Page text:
You can ride freely in the countryside, as horse riding is included in the Right of Public Access. But choose your path carefully and avoid soft ground to prevent damage.
You must obtain the landowner’s permission before arranging organised or regular horse riding events on their land. If your events might have significant impact on the natural environment, such as damage to the ground, you must apply for a consultation with the county administrative board.
Horse riding is causing severe pressure on the Right of Public Access. Equestrian sports are growing rapidly. About 100,000 people in Sweden go in for horse riding, and a growing number of companies offer riding on Icelandic horses. This is a very positive trend, but it does bring greater risks of damage to the ground and conflicts with landowners and other users of outdoor recreation areas.
There are quite a few things you can do as a rider to reduce the risk of ground damage and conflicts:
You must not ride within the grounds of a house: people living close to natural areas have the right not to be disturbed. How far the grounds of a house are considered to extend depends on local conditions. There is no rule saying exactly how far away from the house you must keep. What matters is the risk of disturbance to the occupants.
Cultivated ground is also off limits for horse riding. This includes lawns, plant nurseries, park plantations and the like. You may not ride over the grounds of a house or over cultivated ground at any time, whether there is a risk of ground damage or not.
Because of the damage that horses’ hooves can do to the ground, the Right of Public Access is more restrictive for horse riders than for those on foot.
You must not ride in areas where there is a risk of damage to the ground. If you ride repeatedly in the same place the risk of damage may be so great that you will need permission from the landowner. The same goes for organised riding by large groups.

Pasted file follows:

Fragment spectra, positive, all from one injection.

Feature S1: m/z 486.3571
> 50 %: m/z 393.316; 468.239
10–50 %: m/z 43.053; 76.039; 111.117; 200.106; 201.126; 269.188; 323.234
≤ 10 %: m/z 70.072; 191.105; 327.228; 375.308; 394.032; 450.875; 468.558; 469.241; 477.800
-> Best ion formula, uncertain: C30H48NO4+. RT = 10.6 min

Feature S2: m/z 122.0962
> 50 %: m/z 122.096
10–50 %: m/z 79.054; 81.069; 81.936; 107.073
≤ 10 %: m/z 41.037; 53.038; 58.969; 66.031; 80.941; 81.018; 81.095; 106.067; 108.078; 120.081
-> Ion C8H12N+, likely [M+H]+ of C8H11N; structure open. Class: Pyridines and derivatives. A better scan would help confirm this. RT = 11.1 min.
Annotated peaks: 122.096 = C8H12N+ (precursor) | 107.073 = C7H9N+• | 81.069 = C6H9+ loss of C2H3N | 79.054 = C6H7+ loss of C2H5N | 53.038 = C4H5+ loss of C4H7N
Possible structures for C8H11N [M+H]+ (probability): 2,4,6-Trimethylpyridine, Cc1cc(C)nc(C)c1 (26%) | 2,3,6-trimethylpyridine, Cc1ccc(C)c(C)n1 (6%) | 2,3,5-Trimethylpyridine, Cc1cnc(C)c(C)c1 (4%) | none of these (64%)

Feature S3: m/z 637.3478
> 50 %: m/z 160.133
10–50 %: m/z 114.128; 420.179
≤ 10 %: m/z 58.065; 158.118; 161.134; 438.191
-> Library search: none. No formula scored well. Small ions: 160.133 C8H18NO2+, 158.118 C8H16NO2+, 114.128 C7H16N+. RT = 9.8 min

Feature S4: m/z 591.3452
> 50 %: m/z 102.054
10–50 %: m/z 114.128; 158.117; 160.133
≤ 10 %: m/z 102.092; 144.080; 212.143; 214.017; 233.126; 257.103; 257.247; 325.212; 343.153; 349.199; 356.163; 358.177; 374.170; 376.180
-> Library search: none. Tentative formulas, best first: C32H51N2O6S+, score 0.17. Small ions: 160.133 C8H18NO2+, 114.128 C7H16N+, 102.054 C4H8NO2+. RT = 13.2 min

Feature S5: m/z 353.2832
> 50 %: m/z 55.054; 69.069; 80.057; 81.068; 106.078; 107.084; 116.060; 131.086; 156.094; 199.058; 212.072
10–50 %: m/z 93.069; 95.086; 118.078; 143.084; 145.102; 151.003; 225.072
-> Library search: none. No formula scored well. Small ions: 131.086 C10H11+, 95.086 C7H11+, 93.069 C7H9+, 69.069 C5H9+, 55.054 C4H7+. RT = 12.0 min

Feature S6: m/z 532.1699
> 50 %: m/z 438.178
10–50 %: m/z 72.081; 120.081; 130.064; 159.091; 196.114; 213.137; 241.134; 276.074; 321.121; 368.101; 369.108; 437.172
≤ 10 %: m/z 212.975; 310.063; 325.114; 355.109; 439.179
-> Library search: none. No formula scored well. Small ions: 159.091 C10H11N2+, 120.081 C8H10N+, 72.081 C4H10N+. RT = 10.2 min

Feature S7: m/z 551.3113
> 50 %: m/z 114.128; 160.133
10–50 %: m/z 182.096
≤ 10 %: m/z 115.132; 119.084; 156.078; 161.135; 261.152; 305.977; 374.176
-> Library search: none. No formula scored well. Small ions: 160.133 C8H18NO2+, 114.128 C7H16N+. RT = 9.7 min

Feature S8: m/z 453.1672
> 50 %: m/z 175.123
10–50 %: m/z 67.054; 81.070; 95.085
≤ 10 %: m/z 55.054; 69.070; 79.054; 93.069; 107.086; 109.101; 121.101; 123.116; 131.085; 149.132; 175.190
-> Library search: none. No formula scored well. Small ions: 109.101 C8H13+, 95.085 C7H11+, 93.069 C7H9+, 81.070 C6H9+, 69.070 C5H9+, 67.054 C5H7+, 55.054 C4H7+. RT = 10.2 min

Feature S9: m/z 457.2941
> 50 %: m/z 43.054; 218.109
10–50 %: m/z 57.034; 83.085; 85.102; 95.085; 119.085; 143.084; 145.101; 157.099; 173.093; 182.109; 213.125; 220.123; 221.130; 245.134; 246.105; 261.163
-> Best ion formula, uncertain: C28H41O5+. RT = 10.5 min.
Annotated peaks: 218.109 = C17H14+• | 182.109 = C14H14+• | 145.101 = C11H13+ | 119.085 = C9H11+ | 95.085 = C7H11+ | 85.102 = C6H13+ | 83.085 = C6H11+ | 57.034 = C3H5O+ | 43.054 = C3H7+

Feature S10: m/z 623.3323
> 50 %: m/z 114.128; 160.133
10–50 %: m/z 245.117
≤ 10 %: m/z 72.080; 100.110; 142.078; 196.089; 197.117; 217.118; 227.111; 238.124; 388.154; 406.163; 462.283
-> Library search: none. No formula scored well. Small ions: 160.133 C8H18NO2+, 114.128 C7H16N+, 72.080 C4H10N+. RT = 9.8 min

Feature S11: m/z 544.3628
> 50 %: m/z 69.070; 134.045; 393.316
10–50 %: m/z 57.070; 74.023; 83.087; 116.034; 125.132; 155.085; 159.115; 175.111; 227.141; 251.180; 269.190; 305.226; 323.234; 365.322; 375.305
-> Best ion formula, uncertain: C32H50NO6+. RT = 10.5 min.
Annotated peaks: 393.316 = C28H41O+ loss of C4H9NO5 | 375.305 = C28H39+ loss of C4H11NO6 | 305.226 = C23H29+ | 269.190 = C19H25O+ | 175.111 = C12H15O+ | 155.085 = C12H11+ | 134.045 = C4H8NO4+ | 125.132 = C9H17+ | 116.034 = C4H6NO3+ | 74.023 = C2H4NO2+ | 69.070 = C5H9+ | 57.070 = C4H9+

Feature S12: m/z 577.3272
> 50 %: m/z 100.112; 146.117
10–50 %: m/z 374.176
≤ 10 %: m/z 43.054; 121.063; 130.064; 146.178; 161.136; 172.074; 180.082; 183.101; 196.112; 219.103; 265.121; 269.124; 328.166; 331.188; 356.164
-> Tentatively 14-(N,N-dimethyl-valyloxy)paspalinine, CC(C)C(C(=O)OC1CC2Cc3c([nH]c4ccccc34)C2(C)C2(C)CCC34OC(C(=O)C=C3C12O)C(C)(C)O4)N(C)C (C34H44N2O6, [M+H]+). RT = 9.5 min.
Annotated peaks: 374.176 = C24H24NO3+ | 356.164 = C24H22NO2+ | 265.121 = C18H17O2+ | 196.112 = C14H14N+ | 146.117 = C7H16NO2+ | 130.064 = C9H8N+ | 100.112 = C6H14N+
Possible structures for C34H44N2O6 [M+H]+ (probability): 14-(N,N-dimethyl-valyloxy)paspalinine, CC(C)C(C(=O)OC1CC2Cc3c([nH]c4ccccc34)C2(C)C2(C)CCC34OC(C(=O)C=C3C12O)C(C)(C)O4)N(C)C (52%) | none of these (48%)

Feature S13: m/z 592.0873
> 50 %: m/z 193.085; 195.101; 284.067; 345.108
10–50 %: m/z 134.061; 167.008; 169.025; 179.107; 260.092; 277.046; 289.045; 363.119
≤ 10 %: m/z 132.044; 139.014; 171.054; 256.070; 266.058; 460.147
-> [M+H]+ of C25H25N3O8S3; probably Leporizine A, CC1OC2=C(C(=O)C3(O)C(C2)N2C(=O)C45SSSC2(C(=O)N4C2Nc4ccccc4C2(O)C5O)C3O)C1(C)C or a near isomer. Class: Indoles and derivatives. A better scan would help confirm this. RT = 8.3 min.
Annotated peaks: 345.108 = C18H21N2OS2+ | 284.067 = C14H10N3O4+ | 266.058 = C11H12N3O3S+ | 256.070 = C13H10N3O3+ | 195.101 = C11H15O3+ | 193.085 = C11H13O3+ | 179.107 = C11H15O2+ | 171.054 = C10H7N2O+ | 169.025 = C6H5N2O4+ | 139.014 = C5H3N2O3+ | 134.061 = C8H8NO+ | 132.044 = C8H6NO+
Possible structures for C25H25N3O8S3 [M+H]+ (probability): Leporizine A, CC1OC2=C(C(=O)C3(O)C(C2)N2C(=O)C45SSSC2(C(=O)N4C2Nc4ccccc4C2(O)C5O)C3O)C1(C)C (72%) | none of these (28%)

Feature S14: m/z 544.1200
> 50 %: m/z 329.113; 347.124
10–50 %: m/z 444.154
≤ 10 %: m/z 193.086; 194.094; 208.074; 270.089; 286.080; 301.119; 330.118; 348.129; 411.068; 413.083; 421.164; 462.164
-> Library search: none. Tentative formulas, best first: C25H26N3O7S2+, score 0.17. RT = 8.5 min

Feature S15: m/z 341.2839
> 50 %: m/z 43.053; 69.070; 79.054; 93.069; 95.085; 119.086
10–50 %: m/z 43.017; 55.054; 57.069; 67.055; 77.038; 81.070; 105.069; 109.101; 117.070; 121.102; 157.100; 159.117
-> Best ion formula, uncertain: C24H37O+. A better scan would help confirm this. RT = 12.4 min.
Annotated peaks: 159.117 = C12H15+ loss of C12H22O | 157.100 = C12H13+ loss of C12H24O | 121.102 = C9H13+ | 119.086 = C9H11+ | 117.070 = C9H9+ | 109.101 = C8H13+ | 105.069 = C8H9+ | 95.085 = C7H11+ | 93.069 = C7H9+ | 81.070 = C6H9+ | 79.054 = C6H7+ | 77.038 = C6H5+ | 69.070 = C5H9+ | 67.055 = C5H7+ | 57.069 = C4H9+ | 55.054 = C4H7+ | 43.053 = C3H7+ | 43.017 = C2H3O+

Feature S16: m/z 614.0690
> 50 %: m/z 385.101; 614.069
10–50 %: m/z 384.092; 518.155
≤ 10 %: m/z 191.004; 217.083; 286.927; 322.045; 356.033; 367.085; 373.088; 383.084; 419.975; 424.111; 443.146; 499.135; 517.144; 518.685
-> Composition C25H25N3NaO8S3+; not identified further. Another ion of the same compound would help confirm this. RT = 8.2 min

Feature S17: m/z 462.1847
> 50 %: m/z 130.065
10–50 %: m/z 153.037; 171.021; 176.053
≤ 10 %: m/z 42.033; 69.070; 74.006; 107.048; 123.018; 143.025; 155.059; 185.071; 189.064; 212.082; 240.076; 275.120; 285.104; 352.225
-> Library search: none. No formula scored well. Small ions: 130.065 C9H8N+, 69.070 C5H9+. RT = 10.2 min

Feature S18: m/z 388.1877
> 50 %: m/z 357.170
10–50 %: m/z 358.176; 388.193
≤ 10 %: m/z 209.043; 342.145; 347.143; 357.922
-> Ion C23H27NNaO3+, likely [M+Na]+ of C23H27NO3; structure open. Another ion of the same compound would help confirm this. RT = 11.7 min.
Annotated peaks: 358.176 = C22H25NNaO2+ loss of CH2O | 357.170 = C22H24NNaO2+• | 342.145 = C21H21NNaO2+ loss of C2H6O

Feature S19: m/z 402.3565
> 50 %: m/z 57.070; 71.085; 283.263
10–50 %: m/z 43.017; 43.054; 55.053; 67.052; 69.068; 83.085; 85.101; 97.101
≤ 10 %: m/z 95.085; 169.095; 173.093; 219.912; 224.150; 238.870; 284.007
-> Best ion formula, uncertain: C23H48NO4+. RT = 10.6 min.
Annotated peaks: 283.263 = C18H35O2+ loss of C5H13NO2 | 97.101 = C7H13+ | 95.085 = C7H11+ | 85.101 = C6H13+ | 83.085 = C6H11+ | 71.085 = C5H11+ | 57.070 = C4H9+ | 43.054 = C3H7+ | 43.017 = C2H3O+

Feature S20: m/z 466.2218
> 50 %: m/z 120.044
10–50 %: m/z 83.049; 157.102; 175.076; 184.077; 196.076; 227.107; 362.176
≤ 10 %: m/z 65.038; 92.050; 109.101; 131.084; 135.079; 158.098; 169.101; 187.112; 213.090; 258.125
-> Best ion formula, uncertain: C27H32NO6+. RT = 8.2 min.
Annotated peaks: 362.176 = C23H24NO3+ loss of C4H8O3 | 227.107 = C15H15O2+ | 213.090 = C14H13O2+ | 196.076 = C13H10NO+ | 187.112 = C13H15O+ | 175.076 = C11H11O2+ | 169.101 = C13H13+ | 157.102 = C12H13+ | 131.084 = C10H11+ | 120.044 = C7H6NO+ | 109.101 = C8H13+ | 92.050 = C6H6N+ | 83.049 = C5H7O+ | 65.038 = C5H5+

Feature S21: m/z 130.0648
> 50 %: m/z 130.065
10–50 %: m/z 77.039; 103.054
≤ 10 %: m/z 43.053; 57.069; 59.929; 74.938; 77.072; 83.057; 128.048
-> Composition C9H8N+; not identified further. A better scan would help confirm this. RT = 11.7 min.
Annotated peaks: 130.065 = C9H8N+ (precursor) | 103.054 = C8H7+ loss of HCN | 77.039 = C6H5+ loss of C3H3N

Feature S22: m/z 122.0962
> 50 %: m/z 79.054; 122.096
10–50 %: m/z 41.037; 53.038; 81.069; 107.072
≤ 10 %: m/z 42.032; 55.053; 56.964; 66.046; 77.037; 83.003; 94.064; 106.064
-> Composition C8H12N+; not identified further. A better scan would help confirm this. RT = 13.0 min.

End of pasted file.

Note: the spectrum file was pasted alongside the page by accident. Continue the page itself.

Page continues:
Although newly planted forest areas do not count as cultivated ground under the Swedish Penal Code, riding through a plantation of tender tree plants would certainly be regarded as trespassing.
Horse riding is normally allowed on private roads. If it would cause severe damage to the road, however, a landowner can obtain permission to erect ‘no horse riding’ signs.
Horse riding on private roads in built-up areas may also be controlled under local traffic regulations. A landowner whose road is damaged by regular horse riding or trotting training can claim damages.
Jogging and hiking trails are designed to be used by people on foot. There is no general ban on riding horses on them.
Many Swedish municipalities however have issued regulations banning horse riding on marked jogging trails and prepared ski trails. The ban is often indicated by the ‘No Horse Riding’ road sign.
You must find out for yourself what the local situation is. The municipality and the police can give you information about local regulations.
National parks and nature reserves have special rules which usually restrict the Right of Public Access. Horse riding is generally only allowed on marked riding paths or trails. In some areas it is prohibited altogether. You will find English-language information folders and noticeboards around the area that explain what is allowed. You can also ask the local municipality or county administrative board.
There are a number of signs relating to horse riding in the countryside: